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Why a medical breakthrough was a blessing and a blow for this Olympia family

In June, the U.S. Food and Drug Administration (FDA) approved the use of the first gene therapy for Duchenne muscular dystrophy, but only for kids ages 4 and 5.

OLYMPIA, Wash. — A medical breakthrough has been both a blessing and a blow to an Olympia family.

The Hay family includes two sons with the same form of muscular dystrophy, but only one of the boys qualifies for a newly approved treatment.

In typical 5-year-old fashion, Kellen Hay loves running around his backyard and is looking forward to Halloween.

Having an open space like this is vital for the family, where the boys can keep moving and walking.

Kellen Hay has Duchenne muscular dystrophy. It’s the most severe form of the disease that worsens over time, weakening muscles. Most patients don’t make it to 30.

“A lot of hospital visits and a lot of living day-to-day, rather than thinking about the future,” said Tristan Hay.

It’s genetic and Kellen’s older brother Liam Hay also has it.

“You kind of have to let go of what you thought your lives were going to be like,” said Heather Hay.

But this summer brought some hope, at least for Kellan Hay.

In June, the U.S. Food and Drug Administration (FDA) approved the use of Elevidys, the first gene therapy for Duchenne muscular dystrophy.

The FDA based its ruling on research that showed the treatment slowed the progression of the disease, but its use was only approved for patients who are 4 and 5 years old.

"It's kind of funny because so many people have been focusing on our good news, but there's bad news too," said Heather Hay.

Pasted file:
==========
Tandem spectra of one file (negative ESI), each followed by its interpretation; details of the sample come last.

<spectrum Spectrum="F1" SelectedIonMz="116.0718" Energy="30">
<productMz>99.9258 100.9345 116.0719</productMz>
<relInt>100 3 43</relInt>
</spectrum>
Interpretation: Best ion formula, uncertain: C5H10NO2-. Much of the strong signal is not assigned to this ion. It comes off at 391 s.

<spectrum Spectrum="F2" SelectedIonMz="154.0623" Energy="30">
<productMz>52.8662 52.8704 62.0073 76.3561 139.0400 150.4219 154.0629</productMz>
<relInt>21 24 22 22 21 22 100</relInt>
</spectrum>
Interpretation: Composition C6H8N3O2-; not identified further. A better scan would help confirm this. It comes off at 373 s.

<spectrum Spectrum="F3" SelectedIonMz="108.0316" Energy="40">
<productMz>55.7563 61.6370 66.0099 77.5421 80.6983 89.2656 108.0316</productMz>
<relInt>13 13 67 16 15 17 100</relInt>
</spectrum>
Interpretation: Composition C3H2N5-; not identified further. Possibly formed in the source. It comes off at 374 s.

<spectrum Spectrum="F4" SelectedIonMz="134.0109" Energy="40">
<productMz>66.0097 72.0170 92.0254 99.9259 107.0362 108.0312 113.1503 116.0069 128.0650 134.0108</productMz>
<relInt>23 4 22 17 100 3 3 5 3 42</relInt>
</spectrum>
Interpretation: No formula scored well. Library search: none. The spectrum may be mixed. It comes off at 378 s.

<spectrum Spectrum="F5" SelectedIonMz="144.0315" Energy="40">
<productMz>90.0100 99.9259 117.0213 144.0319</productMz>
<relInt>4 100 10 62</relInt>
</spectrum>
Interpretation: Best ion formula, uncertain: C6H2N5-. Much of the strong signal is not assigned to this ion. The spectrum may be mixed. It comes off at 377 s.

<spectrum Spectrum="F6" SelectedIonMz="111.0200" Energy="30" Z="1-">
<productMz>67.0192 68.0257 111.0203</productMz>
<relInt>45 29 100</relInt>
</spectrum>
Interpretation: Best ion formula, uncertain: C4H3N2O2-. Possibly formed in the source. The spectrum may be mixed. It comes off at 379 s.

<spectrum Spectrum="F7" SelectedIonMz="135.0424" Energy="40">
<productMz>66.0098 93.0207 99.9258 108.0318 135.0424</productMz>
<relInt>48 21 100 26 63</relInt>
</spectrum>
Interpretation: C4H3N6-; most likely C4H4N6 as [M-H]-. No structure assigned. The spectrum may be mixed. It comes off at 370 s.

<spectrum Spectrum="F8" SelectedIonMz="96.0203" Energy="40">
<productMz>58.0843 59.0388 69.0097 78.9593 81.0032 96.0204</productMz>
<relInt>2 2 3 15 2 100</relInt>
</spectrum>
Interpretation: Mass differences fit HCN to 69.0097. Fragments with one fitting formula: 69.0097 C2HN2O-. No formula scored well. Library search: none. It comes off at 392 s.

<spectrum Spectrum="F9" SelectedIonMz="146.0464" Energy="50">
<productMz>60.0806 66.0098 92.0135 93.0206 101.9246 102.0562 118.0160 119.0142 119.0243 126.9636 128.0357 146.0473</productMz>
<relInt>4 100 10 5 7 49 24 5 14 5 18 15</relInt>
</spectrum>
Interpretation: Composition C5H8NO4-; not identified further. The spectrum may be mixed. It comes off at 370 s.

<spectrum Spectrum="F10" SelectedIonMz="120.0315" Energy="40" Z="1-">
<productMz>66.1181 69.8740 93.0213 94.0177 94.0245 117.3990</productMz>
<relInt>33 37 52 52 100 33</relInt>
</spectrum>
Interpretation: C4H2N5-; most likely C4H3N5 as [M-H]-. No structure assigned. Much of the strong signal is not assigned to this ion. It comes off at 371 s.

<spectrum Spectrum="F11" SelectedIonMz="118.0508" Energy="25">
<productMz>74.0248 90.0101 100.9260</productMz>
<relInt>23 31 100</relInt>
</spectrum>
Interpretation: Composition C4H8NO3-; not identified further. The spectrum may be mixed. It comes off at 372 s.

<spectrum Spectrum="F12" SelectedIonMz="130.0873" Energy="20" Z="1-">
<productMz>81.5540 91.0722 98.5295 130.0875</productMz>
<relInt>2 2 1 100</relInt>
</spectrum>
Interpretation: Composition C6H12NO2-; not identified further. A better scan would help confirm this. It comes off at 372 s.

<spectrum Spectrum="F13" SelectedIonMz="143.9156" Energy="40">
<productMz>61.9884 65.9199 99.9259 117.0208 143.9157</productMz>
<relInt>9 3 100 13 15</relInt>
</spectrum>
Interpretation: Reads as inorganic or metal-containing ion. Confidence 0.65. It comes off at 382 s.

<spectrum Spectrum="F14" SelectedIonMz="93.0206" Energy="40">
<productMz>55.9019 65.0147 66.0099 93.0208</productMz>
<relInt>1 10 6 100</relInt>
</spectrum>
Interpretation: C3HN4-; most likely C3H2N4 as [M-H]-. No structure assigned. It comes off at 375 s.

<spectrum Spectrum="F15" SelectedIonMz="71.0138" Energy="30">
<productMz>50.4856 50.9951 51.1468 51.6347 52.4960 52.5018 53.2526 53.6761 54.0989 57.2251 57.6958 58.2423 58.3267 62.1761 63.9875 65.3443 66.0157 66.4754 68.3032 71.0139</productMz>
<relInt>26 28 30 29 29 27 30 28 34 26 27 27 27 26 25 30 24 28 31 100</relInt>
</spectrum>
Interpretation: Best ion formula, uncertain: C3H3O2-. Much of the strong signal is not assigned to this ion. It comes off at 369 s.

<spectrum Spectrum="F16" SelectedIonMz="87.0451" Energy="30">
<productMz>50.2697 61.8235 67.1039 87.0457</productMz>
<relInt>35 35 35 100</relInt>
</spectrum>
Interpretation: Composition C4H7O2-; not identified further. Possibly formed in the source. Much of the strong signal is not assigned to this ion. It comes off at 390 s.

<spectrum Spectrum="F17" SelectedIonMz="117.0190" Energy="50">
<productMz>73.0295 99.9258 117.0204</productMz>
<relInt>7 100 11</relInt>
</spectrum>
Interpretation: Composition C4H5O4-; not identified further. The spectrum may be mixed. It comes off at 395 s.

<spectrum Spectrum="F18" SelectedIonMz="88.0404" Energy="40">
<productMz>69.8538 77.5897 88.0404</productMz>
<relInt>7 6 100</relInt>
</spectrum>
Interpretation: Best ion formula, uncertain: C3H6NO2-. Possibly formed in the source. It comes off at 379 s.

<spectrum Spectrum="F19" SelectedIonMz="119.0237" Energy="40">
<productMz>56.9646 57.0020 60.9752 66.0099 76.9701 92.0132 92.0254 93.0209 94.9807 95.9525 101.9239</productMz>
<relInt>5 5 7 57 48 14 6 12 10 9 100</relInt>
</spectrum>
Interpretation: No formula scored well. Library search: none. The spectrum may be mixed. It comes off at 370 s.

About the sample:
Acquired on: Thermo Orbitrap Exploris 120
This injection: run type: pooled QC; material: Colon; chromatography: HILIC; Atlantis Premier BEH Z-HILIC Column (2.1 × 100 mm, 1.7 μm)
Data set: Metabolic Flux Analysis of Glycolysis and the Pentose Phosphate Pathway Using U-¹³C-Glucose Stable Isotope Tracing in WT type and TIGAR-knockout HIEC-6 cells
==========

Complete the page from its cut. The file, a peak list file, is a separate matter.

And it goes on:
Kellen is 5, but big brother Liam is 8.

“How do you explain this to an 8-year-old. Yeah, your brother gets this and you don’t,” said Heather Hay.

On Thursday, Kellen began receiving the gene therapy at Seattle Children’s hospital. He’ll go into isolation for a month before starting kindergarten.

Meanwhile, his brother is waiting and his parents are hoping that the FDA either expands its approval or there’s another breakthrough.

“But with this disease, it’s so kind of fast-progressing, we don’t have time to wait for long time studies to be done,” said Tristan Hay.

The FDA said approvals are made based on the risk and reward to the patients. The Hay family wishes they could make that choice.

“We understand the risk and the reward, so without anything," said Heather Hay.

"Without anything we know the outcome, so. Yeah. I’ll take almost anything to help them,” finished Tristan Hay.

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